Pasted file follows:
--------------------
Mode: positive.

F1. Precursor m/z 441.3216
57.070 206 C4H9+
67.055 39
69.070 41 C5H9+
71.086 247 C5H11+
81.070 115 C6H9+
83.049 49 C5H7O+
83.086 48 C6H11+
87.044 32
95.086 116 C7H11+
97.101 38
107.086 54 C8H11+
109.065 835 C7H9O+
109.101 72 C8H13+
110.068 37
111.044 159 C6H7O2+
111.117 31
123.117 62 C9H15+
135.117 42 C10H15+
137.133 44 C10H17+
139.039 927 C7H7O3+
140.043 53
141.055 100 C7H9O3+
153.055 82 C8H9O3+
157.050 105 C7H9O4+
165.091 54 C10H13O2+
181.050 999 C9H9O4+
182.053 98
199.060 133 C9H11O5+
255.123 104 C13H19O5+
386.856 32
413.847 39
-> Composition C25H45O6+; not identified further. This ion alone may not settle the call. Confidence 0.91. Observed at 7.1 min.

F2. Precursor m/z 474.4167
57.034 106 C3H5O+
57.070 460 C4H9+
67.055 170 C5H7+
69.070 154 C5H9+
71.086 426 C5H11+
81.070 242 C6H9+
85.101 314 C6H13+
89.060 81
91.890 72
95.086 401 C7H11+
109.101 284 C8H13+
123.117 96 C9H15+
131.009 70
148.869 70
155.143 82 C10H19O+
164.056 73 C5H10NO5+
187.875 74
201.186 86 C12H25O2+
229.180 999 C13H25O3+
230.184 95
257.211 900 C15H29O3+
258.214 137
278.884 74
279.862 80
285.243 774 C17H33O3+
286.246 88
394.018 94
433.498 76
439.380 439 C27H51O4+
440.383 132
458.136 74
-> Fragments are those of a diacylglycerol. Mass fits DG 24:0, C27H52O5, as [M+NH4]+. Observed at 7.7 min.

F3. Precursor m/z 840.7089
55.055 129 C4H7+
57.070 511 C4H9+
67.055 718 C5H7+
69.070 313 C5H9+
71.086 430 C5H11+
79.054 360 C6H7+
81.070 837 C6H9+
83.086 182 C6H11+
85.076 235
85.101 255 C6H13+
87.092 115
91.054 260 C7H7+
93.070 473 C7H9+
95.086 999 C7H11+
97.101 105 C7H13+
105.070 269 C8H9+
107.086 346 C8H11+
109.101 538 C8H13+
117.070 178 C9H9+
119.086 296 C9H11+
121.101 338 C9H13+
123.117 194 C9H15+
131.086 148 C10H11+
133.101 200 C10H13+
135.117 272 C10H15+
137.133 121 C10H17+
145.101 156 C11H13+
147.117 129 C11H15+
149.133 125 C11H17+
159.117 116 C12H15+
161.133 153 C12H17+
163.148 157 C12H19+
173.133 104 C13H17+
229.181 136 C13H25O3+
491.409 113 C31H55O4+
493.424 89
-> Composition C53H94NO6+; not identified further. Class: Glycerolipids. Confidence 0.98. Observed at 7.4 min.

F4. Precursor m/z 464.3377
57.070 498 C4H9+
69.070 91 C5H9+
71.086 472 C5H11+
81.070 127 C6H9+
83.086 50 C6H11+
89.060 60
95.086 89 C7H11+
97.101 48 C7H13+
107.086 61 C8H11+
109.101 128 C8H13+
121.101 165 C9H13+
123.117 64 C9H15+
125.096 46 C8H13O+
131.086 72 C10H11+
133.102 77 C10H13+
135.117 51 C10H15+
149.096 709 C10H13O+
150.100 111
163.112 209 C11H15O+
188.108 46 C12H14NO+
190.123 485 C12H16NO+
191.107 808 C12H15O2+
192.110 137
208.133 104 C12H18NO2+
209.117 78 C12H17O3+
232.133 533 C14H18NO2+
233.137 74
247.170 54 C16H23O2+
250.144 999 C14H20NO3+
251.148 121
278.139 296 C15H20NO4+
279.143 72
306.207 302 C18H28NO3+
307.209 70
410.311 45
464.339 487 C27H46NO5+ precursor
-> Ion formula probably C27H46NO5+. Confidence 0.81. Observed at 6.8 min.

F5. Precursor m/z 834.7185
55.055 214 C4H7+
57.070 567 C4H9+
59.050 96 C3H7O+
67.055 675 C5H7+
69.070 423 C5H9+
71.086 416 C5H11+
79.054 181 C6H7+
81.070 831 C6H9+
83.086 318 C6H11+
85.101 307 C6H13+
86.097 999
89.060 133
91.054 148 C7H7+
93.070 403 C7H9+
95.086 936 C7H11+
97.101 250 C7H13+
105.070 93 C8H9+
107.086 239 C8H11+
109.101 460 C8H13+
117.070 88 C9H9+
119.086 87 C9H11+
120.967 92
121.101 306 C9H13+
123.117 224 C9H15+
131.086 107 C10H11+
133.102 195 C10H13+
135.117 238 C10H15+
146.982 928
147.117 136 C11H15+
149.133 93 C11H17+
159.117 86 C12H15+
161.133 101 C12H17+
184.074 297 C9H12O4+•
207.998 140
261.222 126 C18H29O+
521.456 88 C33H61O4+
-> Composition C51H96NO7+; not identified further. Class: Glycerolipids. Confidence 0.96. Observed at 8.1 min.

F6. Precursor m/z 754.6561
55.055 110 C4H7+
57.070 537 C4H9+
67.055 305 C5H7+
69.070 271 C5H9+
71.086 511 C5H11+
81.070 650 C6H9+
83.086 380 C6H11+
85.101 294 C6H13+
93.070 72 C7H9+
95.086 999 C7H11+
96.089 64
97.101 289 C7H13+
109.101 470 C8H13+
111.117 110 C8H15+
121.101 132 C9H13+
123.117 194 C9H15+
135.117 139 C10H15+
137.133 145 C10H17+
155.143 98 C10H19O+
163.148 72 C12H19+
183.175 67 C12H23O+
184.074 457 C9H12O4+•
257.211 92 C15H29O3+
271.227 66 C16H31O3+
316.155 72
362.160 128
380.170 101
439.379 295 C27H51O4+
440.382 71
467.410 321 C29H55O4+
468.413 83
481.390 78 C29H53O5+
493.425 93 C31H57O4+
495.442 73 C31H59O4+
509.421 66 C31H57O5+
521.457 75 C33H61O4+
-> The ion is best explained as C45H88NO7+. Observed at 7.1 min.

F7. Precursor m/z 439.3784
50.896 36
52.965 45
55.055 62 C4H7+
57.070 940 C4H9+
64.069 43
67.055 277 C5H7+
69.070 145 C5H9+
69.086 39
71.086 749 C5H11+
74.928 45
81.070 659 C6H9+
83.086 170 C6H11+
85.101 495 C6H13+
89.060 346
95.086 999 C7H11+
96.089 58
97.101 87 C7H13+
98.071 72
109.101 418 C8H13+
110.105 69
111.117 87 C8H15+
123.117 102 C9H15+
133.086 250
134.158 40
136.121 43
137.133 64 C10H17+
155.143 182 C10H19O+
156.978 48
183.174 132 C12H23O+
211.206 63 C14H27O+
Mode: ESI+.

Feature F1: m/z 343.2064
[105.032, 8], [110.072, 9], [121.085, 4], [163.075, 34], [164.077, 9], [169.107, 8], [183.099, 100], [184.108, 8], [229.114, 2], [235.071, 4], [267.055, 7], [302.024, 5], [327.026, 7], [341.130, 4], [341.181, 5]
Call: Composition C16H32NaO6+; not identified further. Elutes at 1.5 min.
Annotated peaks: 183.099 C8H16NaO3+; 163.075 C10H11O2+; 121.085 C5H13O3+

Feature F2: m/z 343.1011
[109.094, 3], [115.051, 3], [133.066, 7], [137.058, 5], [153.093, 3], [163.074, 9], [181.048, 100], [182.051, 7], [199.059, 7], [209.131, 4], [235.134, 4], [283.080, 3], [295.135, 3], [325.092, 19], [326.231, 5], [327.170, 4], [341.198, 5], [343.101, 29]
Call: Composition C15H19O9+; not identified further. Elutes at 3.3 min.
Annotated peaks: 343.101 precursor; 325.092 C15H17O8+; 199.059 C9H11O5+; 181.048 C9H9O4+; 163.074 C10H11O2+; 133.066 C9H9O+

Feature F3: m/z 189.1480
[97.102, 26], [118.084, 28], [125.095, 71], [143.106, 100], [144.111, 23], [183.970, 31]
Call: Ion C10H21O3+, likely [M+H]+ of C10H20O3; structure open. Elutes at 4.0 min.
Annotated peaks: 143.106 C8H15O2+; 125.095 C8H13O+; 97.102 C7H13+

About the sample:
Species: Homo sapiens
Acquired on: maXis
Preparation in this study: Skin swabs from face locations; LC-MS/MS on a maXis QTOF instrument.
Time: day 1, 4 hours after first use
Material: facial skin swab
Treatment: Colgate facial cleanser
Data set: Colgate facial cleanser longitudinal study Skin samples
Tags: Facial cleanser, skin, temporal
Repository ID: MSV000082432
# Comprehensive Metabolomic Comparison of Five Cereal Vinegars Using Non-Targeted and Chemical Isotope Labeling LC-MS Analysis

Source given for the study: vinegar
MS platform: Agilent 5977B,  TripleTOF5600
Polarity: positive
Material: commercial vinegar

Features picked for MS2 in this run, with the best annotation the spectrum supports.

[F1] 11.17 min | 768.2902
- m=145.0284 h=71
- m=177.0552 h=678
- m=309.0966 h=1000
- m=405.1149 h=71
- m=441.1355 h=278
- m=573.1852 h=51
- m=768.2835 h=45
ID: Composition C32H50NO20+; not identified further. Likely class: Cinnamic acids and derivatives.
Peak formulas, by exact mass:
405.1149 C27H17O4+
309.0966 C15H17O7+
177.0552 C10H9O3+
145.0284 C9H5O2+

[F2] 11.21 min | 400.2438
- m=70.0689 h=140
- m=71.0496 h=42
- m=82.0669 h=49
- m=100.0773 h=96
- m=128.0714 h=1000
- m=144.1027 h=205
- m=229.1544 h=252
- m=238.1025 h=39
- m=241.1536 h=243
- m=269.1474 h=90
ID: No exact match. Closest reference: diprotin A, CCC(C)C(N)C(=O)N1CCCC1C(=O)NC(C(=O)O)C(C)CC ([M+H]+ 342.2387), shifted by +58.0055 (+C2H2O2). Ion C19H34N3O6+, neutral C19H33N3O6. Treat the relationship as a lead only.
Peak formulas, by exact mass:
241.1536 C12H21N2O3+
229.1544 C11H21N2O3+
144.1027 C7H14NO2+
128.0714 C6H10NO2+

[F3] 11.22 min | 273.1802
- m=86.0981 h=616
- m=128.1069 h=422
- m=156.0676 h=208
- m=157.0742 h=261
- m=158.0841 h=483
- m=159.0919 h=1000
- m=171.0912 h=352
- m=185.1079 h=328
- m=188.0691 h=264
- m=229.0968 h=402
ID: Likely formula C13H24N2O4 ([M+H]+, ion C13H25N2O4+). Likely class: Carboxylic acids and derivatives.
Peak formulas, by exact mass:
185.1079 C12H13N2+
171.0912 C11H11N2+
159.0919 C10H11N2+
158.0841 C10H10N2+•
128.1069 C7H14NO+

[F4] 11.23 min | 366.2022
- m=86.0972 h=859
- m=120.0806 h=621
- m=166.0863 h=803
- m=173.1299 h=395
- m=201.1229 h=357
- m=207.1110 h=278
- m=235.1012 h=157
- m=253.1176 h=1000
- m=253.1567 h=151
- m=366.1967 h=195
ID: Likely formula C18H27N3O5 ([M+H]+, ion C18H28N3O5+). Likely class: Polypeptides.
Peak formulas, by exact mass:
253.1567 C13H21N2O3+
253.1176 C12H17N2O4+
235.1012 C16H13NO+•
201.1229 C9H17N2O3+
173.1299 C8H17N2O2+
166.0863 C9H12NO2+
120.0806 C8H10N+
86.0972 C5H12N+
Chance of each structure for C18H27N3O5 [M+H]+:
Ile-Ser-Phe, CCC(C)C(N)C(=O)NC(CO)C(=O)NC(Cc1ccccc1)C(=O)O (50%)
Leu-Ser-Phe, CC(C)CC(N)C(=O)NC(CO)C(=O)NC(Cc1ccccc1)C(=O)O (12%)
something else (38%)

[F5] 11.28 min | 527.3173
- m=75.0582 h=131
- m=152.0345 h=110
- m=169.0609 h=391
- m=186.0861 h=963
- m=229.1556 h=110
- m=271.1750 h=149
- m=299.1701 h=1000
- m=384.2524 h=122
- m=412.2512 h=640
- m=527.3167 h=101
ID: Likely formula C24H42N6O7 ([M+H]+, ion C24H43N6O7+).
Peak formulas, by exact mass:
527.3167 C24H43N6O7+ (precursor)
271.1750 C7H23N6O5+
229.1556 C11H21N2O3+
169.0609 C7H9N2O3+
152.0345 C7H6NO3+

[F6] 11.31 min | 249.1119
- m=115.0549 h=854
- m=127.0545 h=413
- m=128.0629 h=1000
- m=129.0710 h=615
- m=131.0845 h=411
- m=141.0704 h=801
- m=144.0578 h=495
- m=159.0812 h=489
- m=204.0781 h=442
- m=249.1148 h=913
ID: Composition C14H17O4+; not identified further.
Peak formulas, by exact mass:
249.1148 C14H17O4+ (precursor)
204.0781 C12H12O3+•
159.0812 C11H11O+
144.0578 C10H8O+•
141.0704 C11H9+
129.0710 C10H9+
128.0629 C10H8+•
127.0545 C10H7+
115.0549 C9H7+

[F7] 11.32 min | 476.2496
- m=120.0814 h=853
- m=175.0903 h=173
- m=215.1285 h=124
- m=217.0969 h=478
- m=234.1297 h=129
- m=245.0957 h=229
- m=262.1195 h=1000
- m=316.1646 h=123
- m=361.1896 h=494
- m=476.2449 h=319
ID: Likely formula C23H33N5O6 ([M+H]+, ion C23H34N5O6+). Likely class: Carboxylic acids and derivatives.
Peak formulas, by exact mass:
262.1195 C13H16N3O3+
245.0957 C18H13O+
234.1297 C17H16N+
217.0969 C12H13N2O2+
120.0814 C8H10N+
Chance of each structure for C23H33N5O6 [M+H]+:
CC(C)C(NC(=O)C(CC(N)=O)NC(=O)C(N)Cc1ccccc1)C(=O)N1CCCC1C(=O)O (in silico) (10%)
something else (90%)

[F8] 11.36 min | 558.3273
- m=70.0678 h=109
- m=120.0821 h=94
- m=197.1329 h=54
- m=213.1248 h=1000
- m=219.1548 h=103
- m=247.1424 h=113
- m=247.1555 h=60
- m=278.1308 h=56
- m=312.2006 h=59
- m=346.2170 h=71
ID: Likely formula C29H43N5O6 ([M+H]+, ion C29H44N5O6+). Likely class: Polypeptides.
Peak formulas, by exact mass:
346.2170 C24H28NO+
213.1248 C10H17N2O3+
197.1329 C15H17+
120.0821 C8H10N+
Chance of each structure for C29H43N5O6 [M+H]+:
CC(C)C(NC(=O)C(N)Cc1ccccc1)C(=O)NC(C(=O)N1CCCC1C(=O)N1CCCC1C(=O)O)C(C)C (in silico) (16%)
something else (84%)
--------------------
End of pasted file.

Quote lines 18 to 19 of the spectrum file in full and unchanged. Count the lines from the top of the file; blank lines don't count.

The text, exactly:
111.117 31
123.117 62 C9H15+